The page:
Artist David Colman (his blog, his website) has recently published a book, “The Art of Animal Character Design”. I just got my copy and overall I am very happy with it. Colman is extremely talented, and this 174-page hardcover book is filled with great eye-candy. While light on text (Colman’s writing is short and to the point, which I like), he sprinkles the book with great little tidbits of advice on character design. (One of my favorite quotes: “Drawing is more thinking than actual drawing.”) The sketches are loosely grouped in “chapters”, each of which focuses on a different aspect of good character design. Even if you are more of a “people artist” than an “animal artist”, you will find a lot of principles and tips that will apply to you as well. I should mention that there are a few sketches of the nude female form in the chapters “Humans and Animals” and “Creature Design”. Still, in terms of artistic inspiration and advice this book has a lot to offer.
I’ve had some pretty fun projects lately.
I spent my my teenage years in the small town of Waterville, MN, the Bullhead Capital of the World. Every summer they celebrate with Bullhead Days, a town festival complete with a parade, carnival rides, a fried bullheads stand on the corner, and a Miss Bullhead competition (well, they call it “Miss Waterville” but I say why break with the theme?) This year is Waterville’s 150th anniversary. I was given the honor of designing a button and t-shirts to be sold as a fundraiser. It’s a pro bono project so I couldn’t spend a ton of time on it, but this is what I came up with. (I didn’t realize this was the 150th anniversary until after I had completed the design, but they told me not to worry about it since the celebration will be rather low-key).
And in case you are wondering, the bullhead’s name is Barney. Barney got his start as a go-cart dressed up to look like a bullhead. The owner drives Barney in the parade each year, complete with mechanical swishing tail.
Who says small town life is boring?
Last week I finally completed the artwork for “Day of the Field Trip Zombies” for Stone Arch Books. This is now the sixth children’s book I’ve ever illustrated, but unlike the rest it is a “graphic novel” (fancy name for a comic book). It was a lot of fun, but having never pencilled, inked, and colored a graphic novel before it took a lot longer than other books I’ve done. If you think of each panel as its own illustration, this 32-page book has over 60 illustrations, and approximately 1/4 of them are “crowd scenes” (which for my definitition is 5 or more characters in one shot). I had to really rush at the end so I’m being very selective about which pages I’m showing. But it really was a lot of fun, and the illustrations should work fine for the target audience (young children).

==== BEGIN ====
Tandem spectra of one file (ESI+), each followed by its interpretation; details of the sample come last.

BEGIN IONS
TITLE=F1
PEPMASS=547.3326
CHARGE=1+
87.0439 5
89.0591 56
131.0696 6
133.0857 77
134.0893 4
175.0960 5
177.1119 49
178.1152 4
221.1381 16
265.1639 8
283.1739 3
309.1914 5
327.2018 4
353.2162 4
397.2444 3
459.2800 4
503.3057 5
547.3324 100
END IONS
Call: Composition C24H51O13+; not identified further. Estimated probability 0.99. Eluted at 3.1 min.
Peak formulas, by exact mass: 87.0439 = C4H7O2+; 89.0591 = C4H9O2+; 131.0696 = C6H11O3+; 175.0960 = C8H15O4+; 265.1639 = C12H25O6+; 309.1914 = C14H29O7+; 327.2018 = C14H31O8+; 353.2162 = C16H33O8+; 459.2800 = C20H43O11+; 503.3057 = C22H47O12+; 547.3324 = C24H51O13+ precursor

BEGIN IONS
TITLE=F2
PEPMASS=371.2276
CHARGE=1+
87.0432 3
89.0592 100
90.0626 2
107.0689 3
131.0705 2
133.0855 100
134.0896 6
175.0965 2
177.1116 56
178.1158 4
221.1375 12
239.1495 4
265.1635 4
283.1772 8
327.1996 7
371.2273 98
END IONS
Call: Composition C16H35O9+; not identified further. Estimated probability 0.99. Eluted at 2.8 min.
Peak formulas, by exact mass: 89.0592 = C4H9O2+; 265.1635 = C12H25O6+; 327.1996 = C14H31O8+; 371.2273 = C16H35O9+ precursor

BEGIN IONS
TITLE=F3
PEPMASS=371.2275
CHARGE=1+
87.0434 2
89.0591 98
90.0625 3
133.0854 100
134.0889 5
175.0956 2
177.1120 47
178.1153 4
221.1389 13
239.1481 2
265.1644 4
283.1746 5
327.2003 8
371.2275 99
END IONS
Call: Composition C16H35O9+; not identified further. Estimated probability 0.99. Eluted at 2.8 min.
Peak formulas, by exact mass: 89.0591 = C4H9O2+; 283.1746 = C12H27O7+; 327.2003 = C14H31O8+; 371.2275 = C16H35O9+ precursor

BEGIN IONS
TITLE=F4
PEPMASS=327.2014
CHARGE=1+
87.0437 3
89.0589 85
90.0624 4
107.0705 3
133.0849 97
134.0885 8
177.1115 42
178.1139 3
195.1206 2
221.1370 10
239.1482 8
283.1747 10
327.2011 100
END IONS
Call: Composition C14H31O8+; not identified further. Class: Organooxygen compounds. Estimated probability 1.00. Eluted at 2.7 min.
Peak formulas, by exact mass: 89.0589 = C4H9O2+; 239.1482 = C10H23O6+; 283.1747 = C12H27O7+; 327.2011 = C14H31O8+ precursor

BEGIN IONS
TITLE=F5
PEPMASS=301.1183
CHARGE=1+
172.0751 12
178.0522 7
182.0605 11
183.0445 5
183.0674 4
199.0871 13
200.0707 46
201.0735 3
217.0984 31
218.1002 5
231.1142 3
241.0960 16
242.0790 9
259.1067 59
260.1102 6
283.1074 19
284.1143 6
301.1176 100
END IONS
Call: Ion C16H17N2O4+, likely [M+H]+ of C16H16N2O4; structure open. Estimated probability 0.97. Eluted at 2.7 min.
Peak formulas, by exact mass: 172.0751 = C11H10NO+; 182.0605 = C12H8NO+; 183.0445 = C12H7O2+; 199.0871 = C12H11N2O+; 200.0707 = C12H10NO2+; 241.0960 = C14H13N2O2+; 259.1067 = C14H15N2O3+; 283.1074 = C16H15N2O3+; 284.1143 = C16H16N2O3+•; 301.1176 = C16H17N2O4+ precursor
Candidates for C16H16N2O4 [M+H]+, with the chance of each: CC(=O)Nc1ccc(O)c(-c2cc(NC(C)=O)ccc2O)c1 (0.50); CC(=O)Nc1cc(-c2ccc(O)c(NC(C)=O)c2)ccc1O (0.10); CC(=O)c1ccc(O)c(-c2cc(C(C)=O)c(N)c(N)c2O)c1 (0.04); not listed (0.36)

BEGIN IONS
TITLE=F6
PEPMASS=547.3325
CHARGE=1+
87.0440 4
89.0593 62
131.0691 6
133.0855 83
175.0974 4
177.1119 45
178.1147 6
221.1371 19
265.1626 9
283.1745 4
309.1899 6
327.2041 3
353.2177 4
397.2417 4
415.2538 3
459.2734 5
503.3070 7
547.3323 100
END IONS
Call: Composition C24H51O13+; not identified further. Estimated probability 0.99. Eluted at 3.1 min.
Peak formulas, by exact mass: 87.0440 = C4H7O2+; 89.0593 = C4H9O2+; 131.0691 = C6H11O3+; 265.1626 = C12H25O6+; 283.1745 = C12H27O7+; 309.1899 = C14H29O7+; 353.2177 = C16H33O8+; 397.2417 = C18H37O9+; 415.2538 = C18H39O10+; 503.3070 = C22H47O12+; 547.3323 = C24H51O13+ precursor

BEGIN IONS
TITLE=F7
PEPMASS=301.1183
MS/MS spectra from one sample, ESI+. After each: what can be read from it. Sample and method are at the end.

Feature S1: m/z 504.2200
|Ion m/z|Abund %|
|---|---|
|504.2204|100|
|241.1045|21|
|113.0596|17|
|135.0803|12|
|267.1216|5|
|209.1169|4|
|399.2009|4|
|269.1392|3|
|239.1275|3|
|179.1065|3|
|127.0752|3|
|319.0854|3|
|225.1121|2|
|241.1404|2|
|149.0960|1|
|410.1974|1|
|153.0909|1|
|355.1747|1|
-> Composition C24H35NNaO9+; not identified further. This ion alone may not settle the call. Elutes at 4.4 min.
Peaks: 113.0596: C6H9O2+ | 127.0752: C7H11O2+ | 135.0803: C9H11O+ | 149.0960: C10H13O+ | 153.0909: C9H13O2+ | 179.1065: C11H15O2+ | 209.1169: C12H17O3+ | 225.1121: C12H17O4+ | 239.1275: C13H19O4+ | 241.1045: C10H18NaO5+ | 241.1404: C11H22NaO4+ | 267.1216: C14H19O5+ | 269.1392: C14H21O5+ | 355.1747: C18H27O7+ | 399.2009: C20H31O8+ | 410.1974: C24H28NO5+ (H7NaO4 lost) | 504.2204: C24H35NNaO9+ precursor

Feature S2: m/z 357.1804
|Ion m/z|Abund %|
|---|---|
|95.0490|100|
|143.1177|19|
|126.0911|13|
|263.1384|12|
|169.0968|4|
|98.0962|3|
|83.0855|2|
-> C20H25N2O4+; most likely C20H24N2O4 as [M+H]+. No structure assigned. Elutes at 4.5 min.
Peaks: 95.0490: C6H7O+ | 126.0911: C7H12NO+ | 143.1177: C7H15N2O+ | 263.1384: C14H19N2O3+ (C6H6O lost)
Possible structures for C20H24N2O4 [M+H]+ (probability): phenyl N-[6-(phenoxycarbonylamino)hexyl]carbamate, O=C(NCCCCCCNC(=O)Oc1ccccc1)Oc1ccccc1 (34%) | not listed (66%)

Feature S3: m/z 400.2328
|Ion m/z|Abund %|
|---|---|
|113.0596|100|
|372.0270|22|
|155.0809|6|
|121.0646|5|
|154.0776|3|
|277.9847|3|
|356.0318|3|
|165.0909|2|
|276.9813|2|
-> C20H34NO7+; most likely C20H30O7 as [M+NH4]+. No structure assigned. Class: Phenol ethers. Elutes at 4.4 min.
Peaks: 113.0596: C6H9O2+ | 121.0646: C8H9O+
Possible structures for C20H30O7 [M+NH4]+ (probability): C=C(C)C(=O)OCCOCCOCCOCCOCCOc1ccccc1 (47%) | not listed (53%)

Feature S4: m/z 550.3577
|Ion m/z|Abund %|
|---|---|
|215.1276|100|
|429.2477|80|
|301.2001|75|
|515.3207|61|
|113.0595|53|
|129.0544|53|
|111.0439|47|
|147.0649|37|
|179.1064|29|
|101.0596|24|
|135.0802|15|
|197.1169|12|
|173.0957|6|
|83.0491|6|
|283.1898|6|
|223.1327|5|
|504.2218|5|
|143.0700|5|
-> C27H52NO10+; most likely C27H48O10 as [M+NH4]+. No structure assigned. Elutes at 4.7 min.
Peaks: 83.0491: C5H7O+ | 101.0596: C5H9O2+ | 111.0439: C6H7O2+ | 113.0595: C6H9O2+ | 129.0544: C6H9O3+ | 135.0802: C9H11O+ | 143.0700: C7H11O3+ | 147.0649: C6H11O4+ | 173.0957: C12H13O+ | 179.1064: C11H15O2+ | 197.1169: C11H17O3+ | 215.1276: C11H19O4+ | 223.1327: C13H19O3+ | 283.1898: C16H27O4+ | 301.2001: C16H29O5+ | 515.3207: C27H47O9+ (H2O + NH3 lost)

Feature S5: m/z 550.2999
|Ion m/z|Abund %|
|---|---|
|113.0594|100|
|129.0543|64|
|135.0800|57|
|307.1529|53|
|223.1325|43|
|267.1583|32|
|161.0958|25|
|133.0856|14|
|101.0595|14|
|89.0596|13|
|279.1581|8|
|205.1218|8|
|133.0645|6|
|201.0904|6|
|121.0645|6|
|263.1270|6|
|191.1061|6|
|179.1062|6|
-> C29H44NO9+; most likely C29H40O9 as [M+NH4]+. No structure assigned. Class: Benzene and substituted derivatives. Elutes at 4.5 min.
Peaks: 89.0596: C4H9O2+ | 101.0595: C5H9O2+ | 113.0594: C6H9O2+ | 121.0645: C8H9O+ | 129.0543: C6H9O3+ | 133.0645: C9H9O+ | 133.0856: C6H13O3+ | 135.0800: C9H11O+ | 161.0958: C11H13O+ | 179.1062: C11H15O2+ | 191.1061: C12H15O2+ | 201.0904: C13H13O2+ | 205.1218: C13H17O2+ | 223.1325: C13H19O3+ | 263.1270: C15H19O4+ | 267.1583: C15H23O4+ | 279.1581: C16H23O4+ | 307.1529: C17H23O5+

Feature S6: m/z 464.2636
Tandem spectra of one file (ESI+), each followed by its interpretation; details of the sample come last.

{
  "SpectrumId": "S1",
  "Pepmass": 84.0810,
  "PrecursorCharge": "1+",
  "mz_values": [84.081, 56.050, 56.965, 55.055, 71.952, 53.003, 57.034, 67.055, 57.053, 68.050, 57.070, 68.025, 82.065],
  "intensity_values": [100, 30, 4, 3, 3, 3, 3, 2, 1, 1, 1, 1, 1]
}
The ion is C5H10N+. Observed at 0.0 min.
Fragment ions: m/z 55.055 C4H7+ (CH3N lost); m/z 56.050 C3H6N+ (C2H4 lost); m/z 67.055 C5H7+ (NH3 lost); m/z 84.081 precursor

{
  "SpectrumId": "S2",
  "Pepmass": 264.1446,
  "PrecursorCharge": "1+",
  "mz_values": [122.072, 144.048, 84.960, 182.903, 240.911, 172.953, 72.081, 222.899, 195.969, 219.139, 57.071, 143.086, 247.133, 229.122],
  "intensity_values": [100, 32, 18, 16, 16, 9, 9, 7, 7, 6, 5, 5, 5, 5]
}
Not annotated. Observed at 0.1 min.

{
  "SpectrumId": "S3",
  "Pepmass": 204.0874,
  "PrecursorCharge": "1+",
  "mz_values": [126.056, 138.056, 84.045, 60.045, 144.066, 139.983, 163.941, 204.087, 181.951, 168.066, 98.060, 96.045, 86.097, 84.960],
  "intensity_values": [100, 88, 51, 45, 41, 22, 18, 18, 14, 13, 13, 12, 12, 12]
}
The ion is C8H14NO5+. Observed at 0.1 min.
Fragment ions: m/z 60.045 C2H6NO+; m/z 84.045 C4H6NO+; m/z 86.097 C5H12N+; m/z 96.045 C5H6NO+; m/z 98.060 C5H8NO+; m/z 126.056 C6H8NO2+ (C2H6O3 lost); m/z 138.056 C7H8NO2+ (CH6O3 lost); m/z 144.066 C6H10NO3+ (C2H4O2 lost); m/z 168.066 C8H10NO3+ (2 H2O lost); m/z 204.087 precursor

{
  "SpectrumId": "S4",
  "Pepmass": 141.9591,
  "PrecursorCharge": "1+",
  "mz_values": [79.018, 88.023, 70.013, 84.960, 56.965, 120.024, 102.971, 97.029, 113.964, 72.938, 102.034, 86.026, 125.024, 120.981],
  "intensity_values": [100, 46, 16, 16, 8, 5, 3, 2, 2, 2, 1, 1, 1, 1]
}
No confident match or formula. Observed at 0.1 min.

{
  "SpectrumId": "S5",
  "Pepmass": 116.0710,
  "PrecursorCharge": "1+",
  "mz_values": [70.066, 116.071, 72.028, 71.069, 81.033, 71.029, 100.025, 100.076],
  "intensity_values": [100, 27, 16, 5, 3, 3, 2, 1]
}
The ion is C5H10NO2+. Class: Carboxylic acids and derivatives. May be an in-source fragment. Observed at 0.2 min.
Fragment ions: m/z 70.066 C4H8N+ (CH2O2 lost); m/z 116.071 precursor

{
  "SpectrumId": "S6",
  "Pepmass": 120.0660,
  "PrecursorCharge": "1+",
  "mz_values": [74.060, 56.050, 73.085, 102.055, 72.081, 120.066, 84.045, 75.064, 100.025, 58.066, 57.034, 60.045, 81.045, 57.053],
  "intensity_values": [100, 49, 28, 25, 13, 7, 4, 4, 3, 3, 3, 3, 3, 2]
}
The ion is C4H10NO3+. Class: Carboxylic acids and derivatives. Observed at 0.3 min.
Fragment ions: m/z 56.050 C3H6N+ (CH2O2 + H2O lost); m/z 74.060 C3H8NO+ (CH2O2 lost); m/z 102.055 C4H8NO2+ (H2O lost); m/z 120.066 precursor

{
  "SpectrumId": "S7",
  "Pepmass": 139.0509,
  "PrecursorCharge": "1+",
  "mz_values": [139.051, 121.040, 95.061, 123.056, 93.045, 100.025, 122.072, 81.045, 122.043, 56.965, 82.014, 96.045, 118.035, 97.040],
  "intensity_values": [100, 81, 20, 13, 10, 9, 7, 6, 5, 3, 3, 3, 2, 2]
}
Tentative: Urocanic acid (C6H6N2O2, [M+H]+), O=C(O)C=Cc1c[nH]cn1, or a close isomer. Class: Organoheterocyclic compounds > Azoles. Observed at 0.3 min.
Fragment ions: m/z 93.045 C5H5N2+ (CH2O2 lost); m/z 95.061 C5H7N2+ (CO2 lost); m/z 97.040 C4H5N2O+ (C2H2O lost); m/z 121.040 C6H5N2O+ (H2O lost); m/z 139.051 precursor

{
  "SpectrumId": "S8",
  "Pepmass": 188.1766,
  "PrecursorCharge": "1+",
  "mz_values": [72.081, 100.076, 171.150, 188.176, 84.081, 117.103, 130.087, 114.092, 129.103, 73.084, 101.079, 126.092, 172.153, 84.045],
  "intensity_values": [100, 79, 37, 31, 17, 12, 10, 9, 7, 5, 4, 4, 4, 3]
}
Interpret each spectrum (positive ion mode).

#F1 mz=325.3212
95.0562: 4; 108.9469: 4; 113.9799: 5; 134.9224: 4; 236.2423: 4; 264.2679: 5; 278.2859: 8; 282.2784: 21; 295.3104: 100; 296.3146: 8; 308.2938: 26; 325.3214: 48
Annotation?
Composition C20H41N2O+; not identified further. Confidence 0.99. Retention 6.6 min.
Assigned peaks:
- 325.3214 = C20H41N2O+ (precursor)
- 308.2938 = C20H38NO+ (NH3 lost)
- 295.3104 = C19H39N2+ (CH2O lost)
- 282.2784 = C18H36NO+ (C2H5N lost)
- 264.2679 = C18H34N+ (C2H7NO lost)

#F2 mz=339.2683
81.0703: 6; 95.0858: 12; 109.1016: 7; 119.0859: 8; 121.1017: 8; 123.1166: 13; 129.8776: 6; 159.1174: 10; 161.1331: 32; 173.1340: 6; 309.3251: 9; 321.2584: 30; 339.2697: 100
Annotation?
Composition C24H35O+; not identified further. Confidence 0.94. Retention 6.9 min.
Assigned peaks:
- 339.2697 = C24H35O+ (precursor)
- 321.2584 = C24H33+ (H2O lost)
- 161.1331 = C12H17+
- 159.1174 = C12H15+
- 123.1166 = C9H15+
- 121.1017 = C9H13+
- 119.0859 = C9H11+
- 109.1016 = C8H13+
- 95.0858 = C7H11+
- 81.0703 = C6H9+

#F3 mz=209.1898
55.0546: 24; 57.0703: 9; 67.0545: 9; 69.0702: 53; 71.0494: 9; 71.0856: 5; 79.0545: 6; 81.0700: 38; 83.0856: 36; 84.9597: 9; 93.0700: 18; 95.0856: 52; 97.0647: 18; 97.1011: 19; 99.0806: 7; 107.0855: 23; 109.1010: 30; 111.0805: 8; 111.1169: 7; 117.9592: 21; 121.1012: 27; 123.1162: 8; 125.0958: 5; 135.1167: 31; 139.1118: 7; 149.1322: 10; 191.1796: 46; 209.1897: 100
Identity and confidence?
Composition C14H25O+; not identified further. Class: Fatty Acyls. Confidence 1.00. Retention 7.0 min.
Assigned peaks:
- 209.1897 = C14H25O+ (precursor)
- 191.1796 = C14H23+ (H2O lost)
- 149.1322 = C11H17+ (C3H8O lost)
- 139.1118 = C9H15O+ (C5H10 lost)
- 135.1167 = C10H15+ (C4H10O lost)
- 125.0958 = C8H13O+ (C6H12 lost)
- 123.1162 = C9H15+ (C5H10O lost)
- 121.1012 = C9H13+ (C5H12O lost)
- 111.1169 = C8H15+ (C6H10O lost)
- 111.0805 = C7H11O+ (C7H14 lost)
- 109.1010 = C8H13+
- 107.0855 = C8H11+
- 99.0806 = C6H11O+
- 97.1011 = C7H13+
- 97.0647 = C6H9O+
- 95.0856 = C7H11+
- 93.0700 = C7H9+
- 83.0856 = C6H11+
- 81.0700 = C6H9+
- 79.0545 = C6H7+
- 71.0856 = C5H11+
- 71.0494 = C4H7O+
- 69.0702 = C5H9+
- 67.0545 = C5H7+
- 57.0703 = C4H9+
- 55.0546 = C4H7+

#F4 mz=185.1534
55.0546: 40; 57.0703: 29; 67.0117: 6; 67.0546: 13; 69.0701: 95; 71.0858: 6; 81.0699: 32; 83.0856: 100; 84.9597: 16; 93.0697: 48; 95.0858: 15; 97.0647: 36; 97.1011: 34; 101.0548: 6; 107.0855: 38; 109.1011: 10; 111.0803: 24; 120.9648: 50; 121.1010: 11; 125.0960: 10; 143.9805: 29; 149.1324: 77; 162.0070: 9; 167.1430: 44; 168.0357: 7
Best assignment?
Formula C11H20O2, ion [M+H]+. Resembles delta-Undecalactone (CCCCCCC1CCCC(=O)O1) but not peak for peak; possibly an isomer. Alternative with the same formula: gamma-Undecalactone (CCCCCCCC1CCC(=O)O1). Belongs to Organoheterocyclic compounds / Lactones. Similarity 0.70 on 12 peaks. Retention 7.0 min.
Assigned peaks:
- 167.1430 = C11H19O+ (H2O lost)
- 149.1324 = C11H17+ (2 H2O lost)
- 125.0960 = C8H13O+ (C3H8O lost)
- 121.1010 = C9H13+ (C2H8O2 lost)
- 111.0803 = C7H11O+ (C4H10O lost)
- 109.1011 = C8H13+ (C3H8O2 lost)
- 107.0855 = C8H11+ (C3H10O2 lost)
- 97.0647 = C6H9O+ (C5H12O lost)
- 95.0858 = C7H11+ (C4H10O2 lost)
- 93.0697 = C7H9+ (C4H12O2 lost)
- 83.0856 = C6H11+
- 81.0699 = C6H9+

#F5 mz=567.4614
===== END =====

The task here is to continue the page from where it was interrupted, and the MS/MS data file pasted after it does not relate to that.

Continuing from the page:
I think the book will be out this fall.
I know I’ve probably beaten this topic to death, but I can’t resist. Here’s the best summary I’ve found yet…
Breaking news! There are some awesome new art classes being offered online…but you better sign up fast before all the spaces are filled. The current courses at the new website Schoolism.com include:
Digital Painting with Bobby Chiu
Character Design with Stephen Silver
Drawing the Female Figure with Alberto Ruiz
(I wouldn’t be surprised if more classes/instructors are eventually added).
These instructors are some of the top people in the biz. Each week there is a new lesson/demo presented as an online video tutorial which you can watch at your leisure. There are also weekly assignments, and (this is the best part) the instructors will give you a personalized one-on-one critique of your work every week (although I’m not sure how that will work. Chats? Phone calls? Video cam? You get a special schoolism.com mailbox when you sign up, so I’m guessing it will be an e-mail critique. But elsewhere on the site the critiques are referred to as “discussions” so who knows?). (EDIT: Instructor Stephen Silver writes on his blog that his students wll receive personal video feedback from me as I draw over top of your assignments.”
The classes aren’t cheap, but if you are serious about making your living as an artist this promises to be a good investment.
But you better hurry. Spots are filling up. For example, there are only fifteen spots for Stephen Silver’s character design class. Even though his particular class doesn’t start until August, registration just started yesterday and this afternoon I was already student number 9. Although I might have been the 9th student to sign up for any of the classes, or the 9th student for his specific class. Not sure. Either way, don’t dawdle.
Today I was at my local Barnes and Noble, and they had a neat little Moleskine display. For those who don’t know, Moleskine (pronounced mo-lay-skee-nay) are luxurious high-quality journals and sketchbooks produced in Europe, and they are a big fad right now in certain art circles. But for good reason. Most moleskine’s are nice, smooth drawing paper mounted with a classy cover, a cloth bookmark sown in, and an elastic band attached which protects the sketchbook by holding it closed (or open). Also, the pages lie flat when opened for easy scanning.
Like most small sketchbooks, they fit nicely in the large pockets of my winter jacket but are a bit clunky to carry around during the warmer months.
So I was delighted to see that my local Barnes and Noble now sells what I’ll call “moleskine minis”. You can get a package of three small, 64-page sketchbooks for about $7.00. 192 pages for $7 is not bad as art supplies go, and the books are small enough (3.5″ x 5.5″) to fit in the pocket of my jeans but not too small to do a decent sketch on each page.
Now I have no excuse not to draw whenever I’ve got a little down time. And I couldn’t be happier.
PS–If you browse the moleskine website, the sketchbooks are listed under “notebooks”. Instead of sketchbooks they’re called “plain notebooks”. Go figure.